Maintaining the integrity of the ECM is critical in establishing a stringent balance between both pathological and physiological cellular events. During mammalian development, matrix turnover is vital to cell morphogenesis and tissue differentiation. Cells must be able to clear the barrier posed by the ECM in order to effectively respond to cues for tissue resorption, proliferation, and wound healing. Likewise, such degradation must be tightly regulated. Uncontrolled degradation of the ECM results in a wide array of degenerative diseases, while promoting tumor cell invasion and metastasis. Membrane Type-1 Matrix Metalloproteinase (MT1-MMP) has an essential role in matrix remodeling during physiological processes (Holmbeck et al. 1999; Zhou et al. 2000). Conversely, its enzymatic activity is key to acquiring a metastatic phenotype in a variety of tumor cells, including lung, colon, breast, and cervical carcinomas (Yana and Seiki 2002; Sabeh et al. 2004; Yana and Seiki 2003; Zhai et al. 2005; Itoh et al. 2006). The ability to alter the physical structure of the pericellular environment, while triggering the activation and modification of several cell surface proteins, identifies a central role for MT1-MMP in influencing cellular behavior. In return, the cell must be able to induce tight regulation of MT1-MMP enzymatic activity to prevent malignancy. The overall goal of this project was to investigate potential regulatory mechanisms that modulate MT1-MMP action at the cell surface.
Since its discovery, data examining the role of the cytoplasmic domain of MT1-MMP has been limited. Increasing evidence suggests that the cytoplasmic tail functions as a regulatory domain by its ability to mediate endocytosis, thereby limiting MT1-MMP surface expression (Uekita et al. 2001; Jiang et al. 2001). The mechanism underlying the ability of the tail to function in this capacity is unclear. In the current dissertation, data is presented that indicates MT1-MMP undergoes reversible phosphorylation at cytoplasmic residue threonine 567 (T567), and that this modification alters the functional activities of MT1-MMP when localized to the cell surface. The ability of the phospho-mimetic mutant (T567E) to enhance cell invasion, migration, and three-dimensional growth indicates that phosphorylation at this site may render the cell a heightened metastatic capacity.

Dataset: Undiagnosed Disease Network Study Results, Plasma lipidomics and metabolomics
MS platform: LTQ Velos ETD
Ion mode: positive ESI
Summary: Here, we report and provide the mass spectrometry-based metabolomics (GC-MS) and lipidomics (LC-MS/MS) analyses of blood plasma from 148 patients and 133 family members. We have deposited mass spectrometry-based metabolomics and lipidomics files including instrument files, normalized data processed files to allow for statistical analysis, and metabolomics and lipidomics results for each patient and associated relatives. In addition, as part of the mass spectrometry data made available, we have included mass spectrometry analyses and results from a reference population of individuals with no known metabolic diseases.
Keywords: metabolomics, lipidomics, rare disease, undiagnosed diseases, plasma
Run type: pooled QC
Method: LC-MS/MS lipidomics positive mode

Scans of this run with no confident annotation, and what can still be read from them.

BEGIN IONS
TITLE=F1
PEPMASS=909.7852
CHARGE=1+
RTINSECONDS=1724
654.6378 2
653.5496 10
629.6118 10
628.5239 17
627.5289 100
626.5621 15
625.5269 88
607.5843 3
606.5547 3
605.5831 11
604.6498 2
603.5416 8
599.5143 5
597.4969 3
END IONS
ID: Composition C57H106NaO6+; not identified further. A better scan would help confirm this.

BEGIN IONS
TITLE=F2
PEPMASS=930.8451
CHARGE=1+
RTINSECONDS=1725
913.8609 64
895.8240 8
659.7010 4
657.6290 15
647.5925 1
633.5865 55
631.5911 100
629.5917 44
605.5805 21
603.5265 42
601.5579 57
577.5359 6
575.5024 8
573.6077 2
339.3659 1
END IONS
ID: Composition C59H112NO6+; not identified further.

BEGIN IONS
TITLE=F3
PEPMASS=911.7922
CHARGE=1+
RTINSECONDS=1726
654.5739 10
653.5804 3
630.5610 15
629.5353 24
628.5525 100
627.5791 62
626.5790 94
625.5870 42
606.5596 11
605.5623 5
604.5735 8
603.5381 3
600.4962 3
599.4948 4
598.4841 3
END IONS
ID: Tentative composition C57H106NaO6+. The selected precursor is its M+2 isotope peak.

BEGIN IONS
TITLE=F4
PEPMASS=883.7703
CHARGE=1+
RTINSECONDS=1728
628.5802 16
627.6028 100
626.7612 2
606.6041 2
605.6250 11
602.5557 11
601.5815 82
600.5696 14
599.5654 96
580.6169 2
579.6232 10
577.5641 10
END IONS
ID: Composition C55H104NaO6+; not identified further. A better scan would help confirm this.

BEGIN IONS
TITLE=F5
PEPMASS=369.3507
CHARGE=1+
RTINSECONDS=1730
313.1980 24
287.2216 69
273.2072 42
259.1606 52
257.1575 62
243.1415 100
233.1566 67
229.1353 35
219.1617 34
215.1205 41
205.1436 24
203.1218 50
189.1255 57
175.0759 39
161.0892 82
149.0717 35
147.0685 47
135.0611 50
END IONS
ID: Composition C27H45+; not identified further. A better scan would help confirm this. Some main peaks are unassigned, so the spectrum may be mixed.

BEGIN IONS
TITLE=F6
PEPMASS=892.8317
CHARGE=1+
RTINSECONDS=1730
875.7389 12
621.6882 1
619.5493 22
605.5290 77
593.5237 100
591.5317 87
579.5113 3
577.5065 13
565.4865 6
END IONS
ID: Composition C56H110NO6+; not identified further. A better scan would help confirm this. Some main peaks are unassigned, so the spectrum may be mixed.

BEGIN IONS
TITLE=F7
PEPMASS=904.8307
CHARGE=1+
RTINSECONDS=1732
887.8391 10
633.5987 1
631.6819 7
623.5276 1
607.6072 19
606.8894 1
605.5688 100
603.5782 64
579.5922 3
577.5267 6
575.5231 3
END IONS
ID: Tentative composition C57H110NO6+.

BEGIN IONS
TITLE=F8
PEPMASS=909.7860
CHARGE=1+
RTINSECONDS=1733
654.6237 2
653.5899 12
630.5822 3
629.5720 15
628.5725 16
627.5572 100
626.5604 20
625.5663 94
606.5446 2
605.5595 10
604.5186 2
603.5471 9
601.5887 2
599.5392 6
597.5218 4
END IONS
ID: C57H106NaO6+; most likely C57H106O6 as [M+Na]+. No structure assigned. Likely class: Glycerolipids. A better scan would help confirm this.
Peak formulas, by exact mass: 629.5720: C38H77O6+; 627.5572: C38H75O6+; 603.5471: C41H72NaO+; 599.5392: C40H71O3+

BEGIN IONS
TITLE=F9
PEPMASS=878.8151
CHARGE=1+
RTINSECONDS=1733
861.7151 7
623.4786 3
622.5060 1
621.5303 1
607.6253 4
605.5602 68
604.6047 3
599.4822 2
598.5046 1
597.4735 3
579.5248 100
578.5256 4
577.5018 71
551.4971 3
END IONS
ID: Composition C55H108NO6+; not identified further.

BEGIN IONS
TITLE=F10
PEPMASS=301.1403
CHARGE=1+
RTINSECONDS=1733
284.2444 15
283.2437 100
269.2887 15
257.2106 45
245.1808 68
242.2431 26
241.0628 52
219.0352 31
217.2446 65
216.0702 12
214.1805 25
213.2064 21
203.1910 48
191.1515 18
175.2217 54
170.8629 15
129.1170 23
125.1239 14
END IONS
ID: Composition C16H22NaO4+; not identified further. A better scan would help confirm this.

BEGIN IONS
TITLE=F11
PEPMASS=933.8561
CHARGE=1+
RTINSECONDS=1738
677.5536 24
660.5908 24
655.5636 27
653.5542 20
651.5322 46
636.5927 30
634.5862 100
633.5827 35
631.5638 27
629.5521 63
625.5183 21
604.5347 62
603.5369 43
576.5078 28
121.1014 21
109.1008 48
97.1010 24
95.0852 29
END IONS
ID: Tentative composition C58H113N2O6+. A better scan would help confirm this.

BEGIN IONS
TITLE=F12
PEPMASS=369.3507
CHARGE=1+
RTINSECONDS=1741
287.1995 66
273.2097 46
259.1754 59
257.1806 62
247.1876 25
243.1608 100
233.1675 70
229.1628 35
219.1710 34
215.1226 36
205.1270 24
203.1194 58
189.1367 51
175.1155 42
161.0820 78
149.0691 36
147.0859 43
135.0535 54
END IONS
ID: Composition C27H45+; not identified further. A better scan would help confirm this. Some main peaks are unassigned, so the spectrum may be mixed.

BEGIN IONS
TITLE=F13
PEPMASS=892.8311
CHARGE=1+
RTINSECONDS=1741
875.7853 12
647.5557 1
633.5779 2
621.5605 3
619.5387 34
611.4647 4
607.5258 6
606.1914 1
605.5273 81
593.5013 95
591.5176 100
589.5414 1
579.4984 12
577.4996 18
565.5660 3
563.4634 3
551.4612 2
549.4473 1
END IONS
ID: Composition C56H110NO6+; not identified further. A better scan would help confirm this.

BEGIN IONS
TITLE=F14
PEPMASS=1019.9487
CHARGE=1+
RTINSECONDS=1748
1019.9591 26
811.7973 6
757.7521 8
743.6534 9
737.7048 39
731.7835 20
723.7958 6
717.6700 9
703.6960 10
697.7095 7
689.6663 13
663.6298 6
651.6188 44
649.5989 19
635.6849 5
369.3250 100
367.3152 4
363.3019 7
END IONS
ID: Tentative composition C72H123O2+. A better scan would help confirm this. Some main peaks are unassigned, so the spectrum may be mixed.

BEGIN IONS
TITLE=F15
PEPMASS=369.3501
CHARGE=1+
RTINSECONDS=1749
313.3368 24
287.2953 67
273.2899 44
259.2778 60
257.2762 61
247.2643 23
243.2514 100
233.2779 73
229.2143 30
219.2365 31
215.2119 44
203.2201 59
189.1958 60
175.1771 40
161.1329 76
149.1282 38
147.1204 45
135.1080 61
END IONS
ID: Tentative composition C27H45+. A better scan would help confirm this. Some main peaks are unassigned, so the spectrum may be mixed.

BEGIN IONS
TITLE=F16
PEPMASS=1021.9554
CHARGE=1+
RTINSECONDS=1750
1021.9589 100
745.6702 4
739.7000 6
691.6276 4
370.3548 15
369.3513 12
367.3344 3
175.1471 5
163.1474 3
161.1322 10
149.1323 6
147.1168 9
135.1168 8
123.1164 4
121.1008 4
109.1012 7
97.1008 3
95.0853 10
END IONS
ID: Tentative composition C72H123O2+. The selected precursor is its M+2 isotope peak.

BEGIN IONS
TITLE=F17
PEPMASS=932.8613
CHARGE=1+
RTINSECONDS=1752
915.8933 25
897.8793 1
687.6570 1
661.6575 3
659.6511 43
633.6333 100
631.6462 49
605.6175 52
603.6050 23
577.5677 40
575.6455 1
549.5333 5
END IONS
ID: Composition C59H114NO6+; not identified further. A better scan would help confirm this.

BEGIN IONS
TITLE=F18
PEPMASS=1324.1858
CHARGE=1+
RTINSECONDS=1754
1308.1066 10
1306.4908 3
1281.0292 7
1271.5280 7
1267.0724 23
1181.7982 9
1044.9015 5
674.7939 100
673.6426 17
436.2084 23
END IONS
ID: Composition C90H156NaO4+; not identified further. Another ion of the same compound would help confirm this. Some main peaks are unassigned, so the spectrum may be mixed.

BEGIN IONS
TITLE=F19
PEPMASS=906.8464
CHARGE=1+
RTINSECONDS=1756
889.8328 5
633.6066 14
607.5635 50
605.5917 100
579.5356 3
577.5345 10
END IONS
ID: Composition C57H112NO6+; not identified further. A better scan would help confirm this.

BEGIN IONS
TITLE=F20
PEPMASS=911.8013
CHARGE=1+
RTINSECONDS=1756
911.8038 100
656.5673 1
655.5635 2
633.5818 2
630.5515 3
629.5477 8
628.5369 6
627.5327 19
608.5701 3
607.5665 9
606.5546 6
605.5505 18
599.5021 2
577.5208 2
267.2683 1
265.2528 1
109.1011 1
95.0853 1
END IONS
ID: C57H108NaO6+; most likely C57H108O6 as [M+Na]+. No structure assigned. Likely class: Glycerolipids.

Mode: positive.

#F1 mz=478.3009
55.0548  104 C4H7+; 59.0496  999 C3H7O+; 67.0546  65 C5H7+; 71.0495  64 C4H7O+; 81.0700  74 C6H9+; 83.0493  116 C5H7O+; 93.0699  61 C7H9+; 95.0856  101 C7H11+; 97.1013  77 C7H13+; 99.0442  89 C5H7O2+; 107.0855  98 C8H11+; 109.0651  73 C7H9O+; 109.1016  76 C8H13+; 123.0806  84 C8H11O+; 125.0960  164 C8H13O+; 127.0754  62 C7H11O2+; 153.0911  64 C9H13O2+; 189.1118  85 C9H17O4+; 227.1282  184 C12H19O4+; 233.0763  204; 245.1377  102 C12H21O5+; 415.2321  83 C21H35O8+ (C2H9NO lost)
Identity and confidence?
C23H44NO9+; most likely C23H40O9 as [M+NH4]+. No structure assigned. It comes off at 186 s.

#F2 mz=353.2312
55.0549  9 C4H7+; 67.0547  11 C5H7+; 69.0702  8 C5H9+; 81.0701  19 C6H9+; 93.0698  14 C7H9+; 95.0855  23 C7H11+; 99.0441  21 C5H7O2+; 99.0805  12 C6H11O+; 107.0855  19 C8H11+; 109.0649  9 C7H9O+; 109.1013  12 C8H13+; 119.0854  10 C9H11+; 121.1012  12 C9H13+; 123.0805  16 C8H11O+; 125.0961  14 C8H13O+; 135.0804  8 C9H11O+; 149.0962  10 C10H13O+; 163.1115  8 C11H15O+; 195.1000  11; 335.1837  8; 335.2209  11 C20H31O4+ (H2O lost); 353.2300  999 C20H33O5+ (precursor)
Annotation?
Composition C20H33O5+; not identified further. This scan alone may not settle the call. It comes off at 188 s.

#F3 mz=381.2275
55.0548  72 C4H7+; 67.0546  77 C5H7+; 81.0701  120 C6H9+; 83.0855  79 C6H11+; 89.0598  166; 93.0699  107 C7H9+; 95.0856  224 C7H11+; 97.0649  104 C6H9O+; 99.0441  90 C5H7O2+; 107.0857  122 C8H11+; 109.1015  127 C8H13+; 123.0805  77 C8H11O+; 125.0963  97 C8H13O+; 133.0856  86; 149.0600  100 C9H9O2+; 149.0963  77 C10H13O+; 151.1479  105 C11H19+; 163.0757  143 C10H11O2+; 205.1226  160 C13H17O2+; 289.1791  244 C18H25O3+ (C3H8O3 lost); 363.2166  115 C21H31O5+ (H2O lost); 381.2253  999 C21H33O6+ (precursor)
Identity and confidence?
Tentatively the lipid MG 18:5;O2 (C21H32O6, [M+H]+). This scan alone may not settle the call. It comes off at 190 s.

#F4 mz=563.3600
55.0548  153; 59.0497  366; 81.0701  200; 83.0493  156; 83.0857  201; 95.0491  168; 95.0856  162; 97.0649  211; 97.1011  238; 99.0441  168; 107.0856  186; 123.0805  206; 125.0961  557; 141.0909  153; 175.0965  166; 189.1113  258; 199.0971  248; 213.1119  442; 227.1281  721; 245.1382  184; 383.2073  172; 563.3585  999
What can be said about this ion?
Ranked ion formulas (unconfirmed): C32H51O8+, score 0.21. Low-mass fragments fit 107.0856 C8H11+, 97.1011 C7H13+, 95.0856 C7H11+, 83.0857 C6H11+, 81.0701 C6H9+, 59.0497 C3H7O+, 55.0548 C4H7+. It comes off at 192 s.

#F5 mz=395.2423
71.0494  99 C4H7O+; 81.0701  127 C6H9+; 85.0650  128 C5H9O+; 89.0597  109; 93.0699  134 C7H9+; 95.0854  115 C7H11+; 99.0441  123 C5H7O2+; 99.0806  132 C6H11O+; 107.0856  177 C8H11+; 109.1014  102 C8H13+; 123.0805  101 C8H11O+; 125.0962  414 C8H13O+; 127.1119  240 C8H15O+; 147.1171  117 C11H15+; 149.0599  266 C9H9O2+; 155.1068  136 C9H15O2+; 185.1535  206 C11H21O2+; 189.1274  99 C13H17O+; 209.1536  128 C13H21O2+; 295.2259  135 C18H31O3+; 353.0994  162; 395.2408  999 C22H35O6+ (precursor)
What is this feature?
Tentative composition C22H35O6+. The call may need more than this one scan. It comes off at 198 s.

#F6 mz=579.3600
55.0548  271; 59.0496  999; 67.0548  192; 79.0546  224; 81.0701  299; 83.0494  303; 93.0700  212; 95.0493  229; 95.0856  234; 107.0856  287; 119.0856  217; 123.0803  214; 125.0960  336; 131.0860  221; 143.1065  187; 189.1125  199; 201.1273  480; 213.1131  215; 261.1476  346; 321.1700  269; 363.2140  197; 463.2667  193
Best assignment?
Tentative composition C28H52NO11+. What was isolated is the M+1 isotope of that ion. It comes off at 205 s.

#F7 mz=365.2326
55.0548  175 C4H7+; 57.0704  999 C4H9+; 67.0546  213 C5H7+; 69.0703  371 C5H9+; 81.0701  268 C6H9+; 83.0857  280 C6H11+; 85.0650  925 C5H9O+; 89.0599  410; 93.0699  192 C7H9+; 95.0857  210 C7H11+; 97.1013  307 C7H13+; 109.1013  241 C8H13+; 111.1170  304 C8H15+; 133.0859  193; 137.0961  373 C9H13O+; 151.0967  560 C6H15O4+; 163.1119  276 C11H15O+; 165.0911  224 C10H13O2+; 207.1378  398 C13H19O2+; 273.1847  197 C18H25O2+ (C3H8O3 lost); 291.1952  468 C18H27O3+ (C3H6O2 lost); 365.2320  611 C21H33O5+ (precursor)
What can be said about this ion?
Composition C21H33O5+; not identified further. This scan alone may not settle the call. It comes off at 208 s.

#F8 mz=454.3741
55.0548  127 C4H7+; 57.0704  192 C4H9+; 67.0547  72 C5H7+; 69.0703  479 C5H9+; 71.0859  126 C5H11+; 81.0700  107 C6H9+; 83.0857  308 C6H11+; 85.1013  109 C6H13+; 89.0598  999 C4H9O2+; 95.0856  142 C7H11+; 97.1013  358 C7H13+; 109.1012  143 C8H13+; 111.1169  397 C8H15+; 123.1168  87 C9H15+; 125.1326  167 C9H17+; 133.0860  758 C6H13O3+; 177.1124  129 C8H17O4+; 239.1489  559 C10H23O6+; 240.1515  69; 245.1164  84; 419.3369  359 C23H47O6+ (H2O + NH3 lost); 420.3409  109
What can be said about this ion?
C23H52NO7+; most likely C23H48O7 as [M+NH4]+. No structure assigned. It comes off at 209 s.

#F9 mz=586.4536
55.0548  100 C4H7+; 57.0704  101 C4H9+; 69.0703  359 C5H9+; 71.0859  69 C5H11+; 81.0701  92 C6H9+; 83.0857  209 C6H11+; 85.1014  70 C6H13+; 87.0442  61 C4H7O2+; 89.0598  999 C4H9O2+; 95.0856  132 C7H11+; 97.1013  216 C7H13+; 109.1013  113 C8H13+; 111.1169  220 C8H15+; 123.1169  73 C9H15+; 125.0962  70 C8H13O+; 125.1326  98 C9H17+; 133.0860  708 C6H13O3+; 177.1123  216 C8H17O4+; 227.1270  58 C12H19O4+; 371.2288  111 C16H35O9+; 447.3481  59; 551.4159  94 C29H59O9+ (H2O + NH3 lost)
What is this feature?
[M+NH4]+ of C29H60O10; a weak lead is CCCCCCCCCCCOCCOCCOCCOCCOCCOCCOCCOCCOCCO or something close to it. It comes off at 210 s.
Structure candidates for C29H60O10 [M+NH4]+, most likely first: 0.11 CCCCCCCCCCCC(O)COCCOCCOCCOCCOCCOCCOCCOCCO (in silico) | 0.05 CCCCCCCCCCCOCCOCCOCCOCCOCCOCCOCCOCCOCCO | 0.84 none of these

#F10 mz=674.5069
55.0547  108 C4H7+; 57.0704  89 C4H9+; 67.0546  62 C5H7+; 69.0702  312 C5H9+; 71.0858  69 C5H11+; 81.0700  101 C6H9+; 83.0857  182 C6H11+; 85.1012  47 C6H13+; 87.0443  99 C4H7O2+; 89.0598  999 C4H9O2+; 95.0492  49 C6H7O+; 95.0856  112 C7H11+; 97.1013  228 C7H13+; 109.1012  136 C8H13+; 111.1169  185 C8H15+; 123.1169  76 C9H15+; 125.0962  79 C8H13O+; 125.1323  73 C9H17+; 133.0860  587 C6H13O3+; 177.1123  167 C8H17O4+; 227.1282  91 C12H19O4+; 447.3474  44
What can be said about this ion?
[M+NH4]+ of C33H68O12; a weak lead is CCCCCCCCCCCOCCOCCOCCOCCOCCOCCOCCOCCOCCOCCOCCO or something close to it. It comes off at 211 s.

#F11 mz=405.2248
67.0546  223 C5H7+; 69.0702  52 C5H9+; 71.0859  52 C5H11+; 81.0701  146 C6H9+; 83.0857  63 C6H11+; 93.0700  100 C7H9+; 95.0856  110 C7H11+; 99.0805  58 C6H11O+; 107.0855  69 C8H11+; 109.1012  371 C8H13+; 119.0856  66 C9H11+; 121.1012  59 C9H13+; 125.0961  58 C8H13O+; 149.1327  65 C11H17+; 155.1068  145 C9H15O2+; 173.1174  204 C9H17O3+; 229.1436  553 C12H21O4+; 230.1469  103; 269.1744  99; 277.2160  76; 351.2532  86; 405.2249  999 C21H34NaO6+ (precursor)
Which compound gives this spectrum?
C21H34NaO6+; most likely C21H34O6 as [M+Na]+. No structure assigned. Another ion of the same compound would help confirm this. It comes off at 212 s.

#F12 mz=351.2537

An additional area of study has involved exploring cellular events that alter MT1-MMP trafficking. The Epidermal Growth Factor Receptor (EGFR) is overexpressed in 70% of ovarian tumors (Kohler et al. 1989; See et al. 2003), and as such, correlates with increased tumor progression and metastasis (Marmor et al. 2004; El-Rayes et al. 2004; Roskoski et al. 2004). Abrogation of EGFR signaling retards tumor progression (Alper et al. 2000; Brader et al. 1998), highlighting the importance of intracellular events mitigated by this receptor. An interesting link has been made between EGFR activation and the regulation of matrix degrading proteinases. In addition to elevated levels of EGFR, ovarian carcinomas display high levels of activated MT1-MMP, MMP-2, in addition to elevated levels of TIMP-2 (Davidson et al. 1999). Data presented here indicates that activation of the EGFR drives caveolae mediated endocytosis. This is of relevance because MT1-MMP preferentially localizes to caveolae (Annabi et al. 2001), placing EGFR and MT1-MMP in the same microdomain. Endocytosis is recognized as an efficient means of receptor attenuation in a variety of cell types. Removal of activated receptors from the cell surface abrogates the strength and duration of signal transduction, indicating a functional relationship between membrane trafficking and cell signaling. Internalization of MT1-MMP is recognized as a mechanism to regulate its surface expression. The ability of activated EGFR to facilitate such activity represents a novel mechanism by which EGFR regulates MT1-MMP trafficking from the cell membrane.
|Advisor:||Stack, Mary S.|
|Commitee:||Jones, Jonathan, Munshi, Hidyatullah, Rundell, Mary K., Vassar, Robert|
|Department:||Integrated Graduate Program in the Life Sciences|
|School Location:||United States -- Illinois|
|Source:||DAI-B 70/04, Dissertation Abstracts International|
|Keywords:||EGFR, Extracellular matrix, Matrix metalloproteinase|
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